It appeared our only way out of Oklahoma was by way of Arkansas. Nessa was beginning to show her frustration and worrying that it might be aimed at me and my obvious lack of navigation skills, I chirped up with, "Well that's okay. Arkansas is beautiful and we'll just cross the border and go straight to Texarkana and be at Shreveport before you know it!" Unfortunately, our misadventures had become as predictable as a 1970s television show; those very words heralded trouble ahead.

As we reached the Arkansas border, it was full pitch black out. When Nessa saw the Arkansas sign, my excitement grew. In the weeks before our trip, we had planned to take a picture with every state sign we came across. As planned, we stopped to take a picture. Nessa wasn't in the mood for selfies so I got out of the car and ran to the large Arkansas sign, careless of the possible snakes, animals and Bigfoot that could be lurking in the grass and woods just beyond the blacktop road. Nessa stood by the car and took a picture of me standing under the sign. Looking at the sad state of that sign (i.e. bullet holes, rusty brown splatters), perhaps we should have been a little more cautious.  Ignoring the perils that two women alone on a darkened highway might encounter, we jumped back in the car and headed down the highway.

At DeQueen, Arkansas we exited highway 70 and headed South with the intention of going straight to Louisiana.
We hadn't gone far when out of the darkness we saw a sign with a glowing arrow and the words "Detour" pointing east down a narrow road that took us off the major highway. As we turned, Lola's predictable "Route Recalculating" seemed to mock us and our predicament and Nessa yelled, "Shut up Lola!"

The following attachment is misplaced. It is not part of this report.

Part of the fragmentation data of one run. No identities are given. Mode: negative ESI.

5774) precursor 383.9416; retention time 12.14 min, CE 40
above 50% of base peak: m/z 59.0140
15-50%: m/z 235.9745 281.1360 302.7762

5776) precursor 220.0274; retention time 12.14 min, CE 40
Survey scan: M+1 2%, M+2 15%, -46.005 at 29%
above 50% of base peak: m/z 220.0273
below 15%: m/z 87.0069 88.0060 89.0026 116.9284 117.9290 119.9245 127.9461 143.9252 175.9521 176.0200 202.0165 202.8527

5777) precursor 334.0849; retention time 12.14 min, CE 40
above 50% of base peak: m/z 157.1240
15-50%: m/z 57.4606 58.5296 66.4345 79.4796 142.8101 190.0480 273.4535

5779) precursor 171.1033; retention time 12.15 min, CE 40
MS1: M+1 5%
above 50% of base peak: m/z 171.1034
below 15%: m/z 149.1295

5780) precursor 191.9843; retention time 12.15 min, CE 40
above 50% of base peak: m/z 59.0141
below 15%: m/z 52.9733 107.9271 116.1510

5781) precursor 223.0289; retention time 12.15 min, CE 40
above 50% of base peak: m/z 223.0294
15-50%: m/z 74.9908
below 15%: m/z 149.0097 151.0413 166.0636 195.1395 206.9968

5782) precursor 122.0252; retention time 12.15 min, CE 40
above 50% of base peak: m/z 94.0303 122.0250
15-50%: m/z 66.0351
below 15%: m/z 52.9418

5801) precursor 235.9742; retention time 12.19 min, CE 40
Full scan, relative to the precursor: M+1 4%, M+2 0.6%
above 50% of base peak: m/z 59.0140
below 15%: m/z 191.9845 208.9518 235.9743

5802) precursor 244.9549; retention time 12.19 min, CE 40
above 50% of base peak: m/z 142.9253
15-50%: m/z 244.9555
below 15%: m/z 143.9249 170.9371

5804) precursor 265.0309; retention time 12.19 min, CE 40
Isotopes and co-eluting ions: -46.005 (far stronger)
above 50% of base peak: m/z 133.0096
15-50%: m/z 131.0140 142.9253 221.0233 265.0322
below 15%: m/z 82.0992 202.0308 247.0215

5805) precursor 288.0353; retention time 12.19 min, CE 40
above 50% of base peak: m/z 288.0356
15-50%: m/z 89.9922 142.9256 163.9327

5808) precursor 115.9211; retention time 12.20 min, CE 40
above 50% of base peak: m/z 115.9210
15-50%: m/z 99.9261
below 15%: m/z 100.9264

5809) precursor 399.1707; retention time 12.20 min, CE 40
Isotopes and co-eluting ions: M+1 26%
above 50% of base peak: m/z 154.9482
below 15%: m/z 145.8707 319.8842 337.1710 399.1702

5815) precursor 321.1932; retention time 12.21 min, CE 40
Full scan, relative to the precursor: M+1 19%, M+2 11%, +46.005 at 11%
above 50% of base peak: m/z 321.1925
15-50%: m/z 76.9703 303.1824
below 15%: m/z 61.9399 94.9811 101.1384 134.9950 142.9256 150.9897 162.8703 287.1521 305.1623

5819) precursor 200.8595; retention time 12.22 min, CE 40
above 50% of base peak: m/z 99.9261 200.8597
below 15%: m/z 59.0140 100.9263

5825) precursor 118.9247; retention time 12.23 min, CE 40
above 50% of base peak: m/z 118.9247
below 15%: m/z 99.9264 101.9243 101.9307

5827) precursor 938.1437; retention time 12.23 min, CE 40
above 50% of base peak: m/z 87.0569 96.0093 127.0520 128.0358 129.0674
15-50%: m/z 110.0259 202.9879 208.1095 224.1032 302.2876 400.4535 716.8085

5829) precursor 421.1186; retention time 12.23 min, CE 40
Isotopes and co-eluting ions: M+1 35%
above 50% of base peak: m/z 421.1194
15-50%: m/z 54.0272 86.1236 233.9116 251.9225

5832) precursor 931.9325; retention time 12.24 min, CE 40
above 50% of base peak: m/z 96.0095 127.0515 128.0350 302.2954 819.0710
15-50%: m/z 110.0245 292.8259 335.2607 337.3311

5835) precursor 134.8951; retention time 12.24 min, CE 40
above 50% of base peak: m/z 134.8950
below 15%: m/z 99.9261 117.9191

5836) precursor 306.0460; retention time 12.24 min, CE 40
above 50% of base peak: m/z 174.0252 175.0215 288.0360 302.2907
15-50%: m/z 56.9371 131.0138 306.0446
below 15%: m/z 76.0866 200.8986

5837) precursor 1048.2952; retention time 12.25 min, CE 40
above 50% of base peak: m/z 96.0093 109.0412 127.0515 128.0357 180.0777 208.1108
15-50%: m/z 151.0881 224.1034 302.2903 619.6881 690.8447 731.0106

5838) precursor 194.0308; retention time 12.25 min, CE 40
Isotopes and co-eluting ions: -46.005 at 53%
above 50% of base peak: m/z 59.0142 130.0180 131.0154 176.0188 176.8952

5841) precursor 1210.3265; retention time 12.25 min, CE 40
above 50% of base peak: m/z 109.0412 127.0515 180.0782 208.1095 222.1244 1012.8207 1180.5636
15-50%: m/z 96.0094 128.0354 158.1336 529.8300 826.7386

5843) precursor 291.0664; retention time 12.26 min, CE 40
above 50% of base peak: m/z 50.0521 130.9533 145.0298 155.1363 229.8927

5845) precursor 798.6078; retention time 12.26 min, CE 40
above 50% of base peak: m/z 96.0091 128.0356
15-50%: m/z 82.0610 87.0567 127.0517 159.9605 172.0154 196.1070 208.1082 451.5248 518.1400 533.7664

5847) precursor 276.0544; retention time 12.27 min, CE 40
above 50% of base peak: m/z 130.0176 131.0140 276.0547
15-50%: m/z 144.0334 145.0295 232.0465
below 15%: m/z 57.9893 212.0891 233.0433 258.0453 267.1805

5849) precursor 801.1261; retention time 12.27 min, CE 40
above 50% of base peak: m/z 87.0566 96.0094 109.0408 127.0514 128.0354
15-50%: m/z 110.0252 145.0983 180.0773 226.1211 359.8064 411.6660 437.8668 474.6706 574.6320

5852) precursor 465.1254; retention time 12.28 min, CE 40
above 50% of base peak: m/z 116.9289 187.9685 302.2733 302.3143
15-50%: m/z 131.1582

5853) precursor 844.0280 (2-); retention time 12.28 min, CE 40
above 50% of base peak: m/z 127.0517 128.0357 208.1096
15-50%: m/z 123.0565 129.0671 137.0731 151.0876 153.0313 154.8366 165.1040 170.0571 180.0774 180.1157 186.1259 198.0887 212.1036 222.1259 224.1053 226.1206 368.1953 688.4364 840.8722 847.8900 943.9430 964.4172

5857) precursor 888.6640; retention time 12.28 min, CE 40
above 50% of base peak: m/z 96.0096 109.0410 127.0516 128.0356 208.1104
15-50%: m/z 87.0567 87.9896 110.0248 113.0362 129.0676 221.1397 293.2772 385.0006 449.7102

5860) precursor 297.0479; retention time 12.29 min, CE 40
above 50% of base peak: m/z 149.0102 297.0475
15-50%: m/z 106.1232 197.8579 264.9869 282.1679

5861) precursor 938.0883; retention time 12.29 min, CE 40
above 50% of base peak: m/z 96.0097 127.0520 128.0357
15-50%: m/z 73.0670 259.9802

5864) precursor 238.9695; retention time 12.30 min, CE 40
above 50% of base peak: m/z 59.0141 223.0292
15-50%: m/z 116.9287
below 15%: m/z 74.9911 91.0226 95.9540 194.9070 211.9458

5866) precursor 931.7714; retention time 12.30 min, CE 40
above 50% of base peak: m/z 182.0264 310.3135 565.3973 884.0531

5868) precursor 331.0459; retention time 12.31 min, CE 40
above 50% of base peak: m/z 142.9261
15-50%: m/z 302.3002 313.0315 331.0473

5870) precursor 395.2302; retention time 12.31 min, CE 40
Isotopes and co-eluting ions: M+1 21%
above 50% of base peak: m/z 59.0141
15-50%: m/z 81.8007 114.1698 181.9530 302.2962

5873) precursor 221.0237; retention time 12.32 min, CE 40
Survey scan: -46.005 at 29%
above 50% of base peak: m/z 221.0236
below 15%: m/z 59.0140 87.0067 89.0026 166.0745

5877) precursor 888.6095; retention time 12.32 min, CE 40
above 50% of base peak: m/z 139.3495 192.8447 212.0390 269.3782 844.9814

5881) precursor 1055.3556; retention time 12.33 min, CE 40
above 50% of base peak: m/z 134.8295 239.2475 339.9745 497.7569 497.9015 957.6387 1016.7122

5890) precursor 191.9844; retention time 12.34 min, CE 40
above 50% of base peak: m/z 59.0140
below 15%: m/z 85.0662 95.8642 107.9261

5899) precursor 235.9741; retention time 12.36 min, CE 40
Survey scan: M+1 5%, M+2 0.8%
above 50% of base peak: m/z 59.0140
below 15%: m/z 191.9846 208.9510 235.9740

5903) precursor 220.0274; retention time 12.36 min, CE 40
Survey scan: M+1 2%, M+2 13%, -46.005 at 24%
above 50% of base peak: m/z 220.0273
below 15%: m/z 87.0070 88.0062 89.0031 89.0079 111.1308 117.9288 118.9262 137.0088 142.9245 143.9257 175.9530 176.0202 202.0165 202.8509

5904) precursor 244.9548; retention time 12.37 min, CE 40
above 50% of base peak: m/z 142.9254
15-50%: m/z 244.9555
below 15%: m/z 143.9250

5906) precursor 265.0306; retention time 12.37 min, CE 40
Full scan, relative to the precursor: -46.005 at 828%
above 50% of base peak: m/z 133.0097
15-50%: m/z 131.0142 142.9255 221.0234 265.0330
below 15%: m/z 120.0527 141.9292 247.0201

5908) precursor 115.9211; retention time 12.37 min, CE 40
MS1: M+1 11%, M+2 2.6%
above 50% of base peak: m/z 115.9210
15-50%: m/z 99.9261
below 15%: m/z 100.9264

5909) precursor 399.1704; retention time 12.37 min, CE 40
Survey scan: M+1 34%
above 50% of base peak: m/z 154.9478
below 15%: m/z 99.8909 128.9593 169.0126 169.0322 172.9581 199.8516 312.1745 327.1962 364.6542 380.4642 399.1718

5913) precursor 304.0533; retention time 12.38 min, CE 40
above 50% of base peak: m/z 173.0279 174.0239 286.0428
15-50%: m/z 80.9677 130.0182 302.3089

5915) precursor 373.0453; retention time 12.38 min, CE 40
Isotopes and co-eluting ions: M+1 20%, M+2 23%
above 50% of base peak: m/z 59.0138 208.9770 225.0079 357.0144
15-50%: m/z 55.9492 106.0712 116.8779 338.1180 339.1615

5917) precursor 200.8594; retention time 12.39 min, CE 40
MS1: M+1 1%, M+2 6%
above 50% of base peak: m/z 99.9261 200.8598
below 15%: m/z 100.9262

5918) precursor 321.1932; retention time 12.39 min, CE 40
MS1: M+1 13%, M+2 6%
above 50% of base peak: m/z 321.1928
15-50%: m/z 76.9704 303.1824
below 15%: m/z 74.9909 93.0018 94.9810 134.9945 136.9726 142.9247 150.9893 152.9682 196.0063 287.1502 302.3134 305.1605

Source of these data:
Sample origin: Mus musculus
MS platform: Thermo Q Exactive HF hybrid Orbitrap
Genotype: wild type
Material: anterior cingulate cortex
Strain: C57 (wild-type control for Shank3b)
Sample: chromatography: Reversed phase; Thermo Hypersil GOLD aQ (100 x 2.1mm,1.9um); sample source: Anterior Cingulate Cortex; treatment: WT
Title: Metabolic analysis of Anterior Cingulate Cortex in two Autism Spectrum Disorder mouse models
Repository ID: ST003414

After the first mile, my ears began to pop and the road seemed to wind upward and twist and turn the further we went. This little detour would have been merely annoying during the day. However, pitch black night with only the occasional lights from a shabby looking house set off from the road made this a white knuckle experience for Nessa. As for myself, I was pushing the imaginary break at my feet every few minutes in anxiety over the twists and turns. Having a fierce imagination, I was sure we had been sent on a tour of Arkansas' version of Meth alley. Those lights through the trees, I was sure were the homes of people cooking meth. Would they be overly suspicious of a strange car? Would they shoot strangers? Vanessa confirmed my suspicions by commenting that the car we had been following the whole detour might begin to wonder if we were following them. The darkness was suffocating and I was beginning to feel claustrophobic. Worse, I discovered I had no service in the hills of Arkansas. When my panic was starting to come to the surface we saw the main highway up ahead. Though probably only thirty minutes in length, the little detour thru the hills of Arkansas left us tired and willing to stop sooner than Jackson, but not too soon. As we took to the main highway, Nessa cursed Arkansas and its blasted hills, claiming she never wanted to go there again. Virginia would share that curse with Arkansas in a few days.

When we saw the "Welcome to Louisiana" sign glowing blue in the distance, we knew we had reached paradise: the land of four lane highways and 75 MPH! Of course we stopped and I got out and took a picture. You can tell a lot about a state by it's welcome sign. Notice there are no bullet holes or rusty stains. Don't mean to slam the whole state of Arkansas. Just saying...